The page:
news, please let us know by clicking the like button on our page. >> george: up next, the war in north africa, as french troops we take parts of mali from islamic militants. we hear horror stories about life and the shari'a law. >> george: for the past year, islamic militants have ruled portions of northern mali that they took by force. now french and malian forces are driving the rebels out of the cities and towns they have conquered, freeing the people who were forced to live under the horror of shari'a law. ephraim graham has the story. >> reporter: dall residents dancing in the streets, celebrating their town's liberation from islamic extremists. but that celebration soon turned to anger, with mali citizens looting islamic police headquarters, and lashing out against any sign of the 10 months of oppression they endured. in that time, islamist rebels amputated the hands of these two men for supporting the malian government. this man says islamic police cut my hand and showed it to the crowd. he says jihadists tortured me for three months before hacking my hand off in front of everyo
-qaida in north africa. do they believe we are in a war on terror? were they concerned that it was a spreading and growing threat in northern africa? or did they think they had sporadic outbursts to deal with on that day to what we are told was a video. how much do you think we will get to the heart of the matter of that? >> i don't think we're going to get much here that differs from the administration line. but president obama said in his acceptance speech at the democratic convention on september the 6th, knife days beforfive days before the attack on benghazi, child is on the road to defeat. that's why so many people are skeptical about the stories that the administration told, the line about the mohammed video, because obviously the deaths of an ambassador and three of his colleagues directly contradicts and is sad testimony to the error of the argument that the war on terror is almost over and that al-qaida is close to being defeated. and what we've seen in north africa since the attack has only demonstrated how broad al-qaida's influence has become, it's ability to control a territory i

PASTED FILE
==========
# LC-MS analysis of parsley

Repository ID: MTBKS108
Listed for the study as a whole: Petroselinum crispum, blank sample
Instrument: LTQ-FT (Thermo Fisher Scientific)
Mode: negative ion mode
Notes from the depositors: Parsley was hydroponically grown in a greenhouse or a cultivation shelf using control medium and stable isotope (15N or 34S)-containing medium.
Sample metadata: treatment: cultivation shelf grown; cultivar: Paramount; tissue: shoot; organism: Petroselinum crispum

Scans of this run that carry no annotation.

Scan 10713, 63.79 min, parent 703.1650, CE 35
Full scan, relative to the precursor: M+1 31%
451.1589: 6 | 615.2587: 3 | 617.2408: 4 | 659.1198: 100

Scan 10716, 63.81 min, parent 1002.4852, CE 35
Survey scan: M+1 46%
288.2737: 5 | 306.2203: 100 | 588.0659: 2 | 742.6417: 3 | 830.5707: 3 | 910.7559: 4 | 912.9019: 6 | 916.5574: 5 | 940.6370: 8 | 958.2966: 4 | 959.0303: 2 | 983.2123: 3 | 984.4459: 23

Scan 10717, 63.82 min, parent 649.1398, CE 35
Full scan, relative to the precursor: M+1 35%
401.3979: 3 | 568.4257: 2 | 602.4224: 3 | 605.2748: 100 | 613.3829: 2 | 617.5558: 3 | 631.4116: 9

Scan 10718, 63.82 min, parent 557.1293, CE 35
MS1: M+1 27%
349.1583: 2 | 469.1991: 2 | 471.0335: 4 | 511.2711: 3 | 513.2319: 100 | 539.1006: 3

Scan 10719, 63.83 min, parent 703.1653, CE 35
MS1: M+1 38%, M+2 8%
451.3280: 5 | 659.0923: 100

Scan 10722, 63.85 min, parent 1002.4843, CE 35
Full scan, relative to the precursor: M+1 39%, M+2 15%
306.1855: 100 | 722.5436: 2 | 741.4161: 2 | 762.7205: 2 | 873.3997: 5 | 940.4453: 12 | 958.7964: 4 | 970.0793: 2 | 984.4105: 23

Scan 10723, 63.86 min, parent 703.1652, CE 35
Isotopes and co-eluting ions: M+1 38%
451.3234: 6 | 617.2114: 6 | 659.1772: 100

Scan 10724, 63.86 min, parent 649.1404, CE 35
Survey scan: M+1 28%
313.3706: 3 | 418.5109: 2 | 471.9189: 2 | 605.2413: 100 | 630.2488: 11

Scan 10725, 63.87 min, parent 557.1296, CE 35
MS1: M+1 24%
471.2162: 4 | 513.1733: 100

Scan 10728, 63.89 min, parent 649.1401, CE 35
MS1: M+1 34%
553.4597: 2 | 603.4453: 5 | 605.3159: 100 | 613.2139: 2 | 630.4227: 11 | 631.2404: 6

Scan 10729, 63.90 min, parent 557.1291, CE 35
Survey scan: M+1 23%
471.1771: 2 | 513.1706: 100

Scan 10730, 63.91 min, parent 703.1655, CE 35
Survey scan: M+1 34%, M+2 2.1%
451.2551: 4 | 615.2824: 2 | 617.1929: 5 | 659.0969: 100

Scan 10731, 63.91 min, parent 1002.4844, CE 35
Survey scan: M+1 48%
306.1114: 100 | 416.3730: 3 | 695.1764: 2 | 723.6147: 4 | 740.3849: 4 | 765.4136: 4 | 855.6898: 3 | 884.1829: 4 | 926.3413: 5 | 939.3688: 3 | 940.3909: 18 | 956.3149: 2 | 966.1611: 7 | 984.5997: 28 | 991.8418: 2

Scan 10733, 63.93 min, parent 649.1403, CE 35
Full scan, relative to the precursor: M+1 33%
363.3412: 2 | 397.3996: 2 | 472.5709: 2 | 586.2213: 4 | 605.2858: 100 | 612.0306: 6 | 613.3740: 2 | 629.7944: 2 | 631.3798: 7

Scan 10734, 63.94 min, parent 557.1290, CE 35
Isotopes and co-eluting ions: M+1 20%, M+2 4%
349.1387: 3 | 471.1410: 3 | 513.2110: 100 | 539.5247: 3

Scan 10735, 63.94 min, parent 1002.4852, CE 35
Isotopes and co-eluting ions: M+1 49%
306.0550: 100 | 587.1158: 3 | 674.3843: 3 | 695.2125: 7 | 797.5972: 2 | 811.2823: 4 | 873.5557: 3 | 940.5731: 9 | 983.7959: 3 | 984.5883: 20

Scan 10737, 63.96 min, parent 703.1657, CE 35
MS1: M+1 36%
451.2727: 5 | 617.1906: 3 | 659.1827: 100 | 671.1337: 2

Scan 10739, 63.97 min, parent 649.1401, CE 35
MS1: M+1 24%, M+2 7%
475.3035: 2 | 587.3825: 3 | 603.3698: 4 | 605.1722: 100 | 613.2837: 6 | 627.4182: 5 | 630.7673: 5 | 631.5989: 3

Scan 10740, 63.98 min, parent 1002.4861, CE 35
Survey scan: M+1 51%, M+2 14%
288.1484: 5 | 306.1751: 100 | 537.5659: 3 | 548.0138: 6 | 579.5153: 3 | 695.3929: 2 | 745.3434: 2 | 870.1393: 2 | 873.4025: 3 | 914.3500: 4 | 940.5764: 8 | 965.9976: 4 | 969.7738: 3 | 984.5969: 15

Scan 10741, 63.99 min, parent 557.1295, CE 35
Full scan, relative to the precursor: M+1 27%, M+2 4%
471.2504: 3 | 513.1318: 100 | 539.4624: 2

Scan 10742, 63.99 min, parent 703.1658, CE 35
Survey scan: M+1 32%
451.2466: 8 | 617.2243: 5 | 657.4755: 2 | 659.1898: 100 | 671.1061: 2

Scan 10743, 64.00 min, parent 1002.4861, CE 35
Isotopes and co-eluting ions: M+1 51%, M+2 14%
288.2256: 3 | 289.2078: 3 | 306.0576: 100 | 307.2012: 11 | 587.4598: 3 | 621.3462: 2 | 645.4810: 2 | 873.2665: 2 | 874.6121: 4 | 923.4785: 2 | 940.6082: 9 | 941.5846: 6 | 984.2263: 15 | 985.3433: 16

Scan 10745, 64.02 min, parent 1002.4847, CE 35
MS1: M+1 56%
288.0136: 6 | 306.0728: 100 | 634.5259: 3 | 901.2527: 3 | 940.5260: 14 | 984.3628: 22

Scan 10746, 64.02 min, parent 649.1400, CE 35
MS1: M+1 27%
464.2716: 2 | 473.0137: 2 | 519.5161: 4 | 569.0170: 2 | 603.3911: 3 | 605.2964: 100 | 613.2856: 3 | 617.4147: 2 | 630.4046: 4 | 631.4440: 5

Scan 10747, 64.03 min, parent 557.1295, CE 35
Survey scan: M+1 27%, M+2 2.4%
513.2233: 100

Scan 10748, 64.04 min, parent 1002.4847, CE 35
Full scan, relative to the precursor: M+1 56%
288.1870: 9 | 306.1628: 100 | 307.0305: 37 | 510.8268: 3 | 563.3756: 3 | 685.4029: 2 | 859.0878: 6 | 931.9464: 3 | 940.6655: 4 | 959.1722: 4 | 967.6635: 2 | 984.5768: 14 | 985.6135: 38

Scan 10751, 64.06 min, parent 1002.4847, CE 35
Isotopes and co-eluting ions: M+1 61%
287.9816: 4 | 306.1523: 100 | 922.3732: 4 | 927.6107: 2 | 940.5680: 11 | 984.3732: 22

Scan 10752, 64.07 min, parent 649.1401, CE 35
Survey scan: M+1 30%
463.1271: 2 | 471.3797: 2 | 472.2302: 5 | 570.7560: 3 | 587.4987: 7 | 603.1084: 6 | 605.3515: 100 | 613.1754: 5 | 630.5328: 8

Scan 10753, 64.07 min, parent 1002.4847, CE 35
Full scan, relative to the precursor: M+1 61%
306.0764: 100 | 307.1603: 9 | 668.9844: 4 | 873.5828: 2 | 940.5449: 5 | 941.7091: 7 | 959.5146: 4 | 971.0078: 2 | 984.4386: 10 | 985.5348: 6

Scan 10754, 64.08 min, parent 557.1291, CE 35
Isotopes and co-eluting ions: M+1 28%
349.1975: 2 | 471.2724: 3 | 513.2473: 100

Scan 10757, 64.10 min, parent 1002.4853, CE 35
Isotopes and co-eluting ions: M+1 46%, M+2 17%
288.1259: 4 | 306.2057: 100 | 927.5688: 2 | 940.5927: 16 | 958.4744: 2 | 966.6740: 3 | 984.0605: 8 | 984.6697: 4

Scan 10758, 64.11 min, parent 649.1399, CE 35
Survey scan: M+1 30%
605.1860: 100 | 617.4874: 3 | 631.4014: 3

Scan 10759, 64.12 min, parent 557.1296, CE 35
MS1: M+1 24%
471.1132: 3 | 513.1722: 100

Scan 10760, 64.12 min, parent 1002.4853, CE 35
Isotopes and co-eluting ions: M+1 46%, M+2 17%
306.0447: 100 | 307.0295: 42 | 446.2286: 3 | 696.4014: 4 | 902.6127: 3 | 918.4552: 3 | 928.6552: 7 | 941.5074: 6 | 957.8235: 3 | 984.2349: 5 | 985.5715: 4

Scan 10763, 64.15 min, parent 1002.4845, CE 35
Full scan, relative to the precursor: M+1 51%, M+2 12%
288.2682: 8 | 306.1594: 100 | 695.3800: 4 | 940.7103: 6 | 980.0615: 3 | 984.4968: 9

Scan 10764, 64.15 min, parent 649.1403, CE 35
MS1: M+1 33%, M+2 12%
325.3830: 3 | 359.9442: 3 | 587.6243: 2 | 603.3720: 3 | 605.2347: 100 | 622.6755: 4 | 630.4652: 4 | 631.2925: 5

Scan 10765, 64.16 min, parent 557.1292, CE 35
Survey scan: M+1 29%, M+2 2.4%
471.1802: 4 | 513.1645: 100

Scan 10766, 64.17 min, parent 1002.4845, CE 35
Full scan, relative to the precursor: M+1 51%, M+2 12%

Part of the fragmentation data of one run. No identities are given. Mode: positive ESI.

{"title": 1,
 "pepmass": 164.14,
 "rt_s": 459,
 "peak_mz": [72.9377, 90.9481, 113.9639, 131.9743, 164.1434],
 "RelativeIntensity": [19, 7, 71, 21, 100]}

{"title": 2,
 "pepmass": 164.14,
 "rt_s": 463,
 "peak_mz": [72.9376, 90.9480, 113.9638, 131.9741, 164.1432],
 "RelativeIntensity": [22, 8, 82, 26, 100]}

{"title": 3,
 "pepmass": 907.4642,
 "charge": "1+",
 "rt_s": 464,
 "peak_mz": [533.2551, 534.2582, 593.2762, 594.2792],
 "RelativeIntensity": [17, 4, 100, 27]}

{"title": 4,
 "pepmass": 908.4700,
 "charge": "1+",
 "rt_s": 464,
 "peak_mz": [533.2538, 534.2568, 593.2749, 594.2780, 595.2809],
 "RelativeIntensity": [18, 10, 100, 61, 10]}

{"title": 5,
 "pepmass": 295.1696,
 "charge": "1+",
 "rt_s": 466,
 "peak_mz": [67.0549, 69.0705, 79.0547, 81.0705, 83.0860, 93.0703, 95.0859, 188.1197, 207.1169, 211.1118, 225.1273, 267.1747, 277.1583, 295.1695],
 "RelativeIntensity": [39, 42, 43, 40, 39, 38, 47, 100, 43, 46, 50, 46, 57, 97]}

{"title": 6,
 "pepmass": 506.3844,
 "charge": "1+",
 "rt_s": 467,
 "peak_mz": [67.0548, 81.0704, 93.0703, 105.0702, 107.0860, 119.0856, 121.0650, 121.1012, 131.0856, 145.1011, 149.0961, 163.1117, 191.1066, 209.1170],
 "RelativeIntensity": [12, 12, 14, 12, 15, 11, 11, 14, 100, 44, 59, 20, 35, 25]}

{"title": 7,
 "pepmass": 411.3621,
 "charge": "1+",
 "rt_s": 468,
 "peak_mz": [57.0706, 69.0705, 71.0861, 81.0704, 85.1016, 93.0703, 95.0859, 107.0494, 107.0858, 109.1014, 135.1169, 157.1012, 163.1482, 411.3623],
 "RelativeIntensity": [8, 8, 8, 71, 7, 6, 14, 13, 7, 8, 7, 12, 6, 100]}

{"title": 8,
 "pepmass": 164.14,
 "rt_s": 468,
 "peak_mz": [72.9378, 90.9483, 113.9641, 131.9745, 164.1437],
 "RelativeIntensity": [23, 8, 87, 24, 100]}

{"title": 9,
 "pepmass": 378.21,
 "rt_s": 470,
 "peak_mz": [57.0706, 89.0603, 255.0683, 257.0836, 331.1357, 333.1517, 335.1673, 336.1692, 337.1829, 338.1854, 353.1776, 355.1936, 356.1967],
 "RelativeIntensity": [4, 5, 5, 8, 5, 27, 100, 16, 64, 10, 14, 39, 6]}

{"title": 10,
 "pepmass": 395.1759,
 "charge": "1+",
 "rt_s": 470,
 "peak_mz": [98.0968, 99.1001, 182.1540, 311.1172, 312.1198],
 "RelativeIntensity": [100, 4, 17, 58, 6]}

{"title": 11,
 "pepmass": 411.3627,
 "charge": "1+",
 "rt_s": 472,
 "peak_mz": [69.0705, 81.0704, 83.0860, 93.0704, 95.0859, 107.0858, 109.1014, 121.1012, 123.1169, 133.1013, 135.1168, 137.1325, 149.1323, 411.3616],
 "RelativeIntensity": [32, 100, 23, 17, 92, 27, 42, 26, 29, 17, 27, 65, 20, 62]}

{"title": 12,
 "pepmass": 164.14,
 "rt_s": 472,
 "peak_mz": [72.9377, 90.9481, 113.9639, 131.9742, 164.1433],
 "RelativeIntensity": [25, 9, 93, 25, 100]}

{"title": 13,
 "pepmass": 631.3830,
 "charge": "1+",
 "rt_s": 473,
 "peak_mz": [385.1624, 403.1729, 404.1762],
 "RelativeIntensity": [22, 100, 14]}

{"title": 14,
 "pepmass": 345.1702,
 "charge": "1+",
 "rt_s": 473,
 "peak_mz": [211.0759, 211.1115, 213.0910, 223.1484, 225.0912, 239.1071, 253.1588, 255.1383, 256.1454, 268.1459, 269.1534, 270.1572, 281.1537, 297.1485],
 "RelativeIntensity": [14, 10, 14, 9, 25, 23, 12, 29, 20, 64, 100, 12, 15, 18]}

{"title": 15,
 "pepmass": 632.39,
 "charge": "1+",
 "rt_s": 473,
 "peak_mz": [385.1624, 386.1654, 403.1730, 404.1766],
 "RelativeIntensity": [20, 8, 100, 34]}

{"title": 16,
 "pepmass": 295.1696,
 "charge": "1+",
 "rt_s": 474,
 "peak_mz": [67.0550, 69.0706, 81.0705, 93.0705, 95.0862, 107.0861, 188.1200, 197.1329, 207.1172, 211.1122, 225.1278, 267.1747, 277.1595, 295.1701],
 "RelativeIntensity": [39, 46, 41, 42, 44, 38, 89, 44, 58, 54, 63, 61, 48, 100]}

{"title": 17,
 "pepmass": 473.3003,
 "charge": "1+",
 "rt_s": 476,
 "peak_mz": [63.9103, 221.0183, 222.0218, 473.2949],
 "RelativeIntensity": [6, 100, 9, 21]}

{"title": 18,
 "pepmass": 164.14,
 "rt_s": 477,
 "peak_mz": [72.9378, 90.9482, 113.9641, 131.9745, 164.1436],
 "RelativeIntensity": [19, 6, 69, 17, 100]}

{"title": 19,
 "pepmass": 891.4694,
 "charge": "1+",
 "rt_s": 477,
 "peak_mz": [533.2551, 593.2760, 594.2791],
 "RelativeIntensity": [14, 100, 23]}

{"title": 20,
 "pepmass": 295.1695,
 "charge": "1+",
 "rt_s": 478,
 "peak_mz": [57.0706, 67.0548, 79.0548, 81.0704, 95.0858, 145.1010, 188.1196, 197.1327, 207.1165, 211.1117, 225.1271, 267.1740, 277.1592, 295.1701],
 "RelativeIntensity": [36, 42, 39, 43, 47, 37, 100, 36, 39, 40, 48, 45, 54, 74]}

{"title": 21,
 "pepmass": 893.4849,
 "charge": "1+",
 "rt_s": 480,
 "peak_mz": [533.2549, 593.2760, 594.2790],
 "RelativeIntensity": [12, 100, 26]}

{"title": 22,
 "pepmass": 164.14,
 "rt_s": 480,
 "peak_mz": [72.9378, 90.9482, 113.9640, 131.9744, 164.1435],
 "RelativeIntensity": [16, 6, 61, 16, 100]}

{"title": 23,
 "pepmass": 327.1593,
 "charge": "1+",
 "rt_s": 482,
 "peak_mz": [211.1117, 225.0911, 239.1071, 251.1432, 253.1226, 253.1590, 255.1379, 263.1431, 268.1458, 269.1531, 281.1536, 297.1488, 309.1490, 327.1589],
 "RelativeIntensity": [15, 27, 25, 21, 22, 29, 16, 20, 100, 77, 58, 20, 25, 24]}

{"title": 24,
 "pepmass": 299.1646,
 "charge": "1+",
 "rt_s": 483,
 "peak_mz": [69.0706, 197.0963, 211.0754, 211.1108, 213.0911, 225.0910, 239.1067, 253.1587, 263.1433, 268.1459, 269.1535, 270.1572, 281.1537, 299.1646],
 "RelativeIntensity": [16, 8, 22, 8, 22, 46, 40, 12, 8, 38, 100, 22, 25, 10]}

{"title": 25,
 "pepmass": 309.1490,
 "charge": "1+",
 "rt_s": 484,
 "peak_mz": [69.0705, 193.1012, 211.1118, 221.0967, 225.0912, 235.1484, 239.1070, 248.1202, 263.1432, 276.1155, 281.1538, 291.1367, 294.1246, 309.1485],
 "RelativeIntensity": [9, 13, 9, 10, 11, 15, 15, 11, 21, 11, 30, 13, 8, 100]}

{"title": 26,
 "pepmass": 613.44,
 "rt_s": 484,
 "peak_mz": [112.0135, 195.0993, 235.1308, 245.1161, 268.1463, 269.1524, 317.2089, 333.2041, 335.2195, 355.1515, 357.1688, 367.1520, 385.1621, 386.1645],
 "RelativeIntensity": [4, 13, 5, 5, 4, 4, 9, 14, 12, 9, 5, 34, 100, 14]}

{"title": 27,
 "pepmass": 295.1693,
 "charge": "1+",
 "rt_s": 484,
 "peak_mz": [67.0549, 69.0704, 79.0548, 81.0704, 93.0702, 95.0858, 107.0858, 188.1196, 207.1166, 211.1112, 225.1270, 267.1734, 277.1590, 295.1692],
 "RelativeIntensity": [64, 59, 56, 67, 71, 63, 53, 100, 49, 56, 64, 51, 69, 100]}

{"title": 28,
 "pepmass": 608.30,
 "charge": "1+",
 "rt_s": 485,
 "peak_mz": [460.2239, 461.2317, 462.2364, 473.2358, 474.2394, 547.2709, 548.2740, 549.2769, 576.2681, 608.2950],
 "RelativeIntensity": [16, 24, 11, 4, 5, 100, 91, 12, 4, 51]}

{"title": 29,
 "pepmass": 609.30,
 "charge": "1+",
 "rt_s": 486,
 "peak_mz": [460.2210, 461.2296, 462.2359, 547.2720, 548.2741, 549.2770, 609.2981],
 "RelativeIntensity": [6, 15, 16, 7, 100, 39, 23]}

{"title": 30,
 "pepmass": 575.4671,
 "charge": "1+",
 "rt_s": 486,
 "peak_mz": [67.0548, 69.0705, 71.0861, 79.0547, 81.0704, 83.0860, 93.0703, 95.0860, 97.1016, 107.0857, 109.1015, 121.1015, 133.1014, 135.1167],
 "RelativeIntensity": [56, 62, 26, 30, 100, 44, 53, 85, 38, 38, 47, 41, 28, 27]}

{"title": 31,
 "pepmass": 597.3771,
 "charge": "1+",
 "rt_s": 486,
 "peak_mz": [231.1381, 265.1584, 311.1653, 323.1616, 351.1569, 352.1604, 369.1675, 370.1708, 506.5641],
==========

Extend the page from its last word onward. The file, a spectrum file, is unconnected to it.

iberia, temperatures in double figures in madrid. north africa, still this is affecting algeria, some heavy downpours expected. temperatures probably no higher than 9 degrees, way below average. that extends towards tunisia. highs are just 13 in tunis. for central parts of africa, looking relatively dry here. a few showers for gabon. some fairly heavy rain across parts of zambia and zimbabwe. heavy rain in madagascar. >> top stories on al jazeera -- thousands of tunisians had gathered in the capital for the funeral of a prominent opposition leader. shokri belaid's death sparked protests across the country. flights in and out of tunis have been canceled. air are reports of a shooting in bamako -- there are reports of a shooting in bamako. forces have attacked a military checkpoint near the city of gao. european leaders are getting closer to a deal to decide that you's -- decide the eu budget for the next seven years. incoming cia chief john brennan has defended his country's controversial drone program. he was one of the architects of the scheme, which has drawn criticism from human ri
10 of 10 degrees in one -- balmy with temperatures of 10 degrees in paris and london. north africa, losing that chilly northwest winds they have had for quite some time. temperatures along the coast of algeria are rising a bit, further along the coast of libya temperatures of 17 for tripoli and benghazi. once again, showers around the gulf of guinea. legos, one or two downpours here. heavy rain, but the heaviest rain across africa is across parts of angola, extending into zambia. to mozambique and tanzania, also heavy downpours across madagascar, and across south africa some rain in the eastern cape. 26 in durban. >> top stories for this hour. oscar pistorius raced down after being formally charged in court for the murder of his -- breaks down after being formally charged in court or the murder of his girlfriend, charged with premeditated murder. demonstrations have been happening every friday in the mr province for the past two months. and russia's interior ministry says hundreds of people have been hurt after a meteor shot across the sky and exploded. ibo ran for cover after a h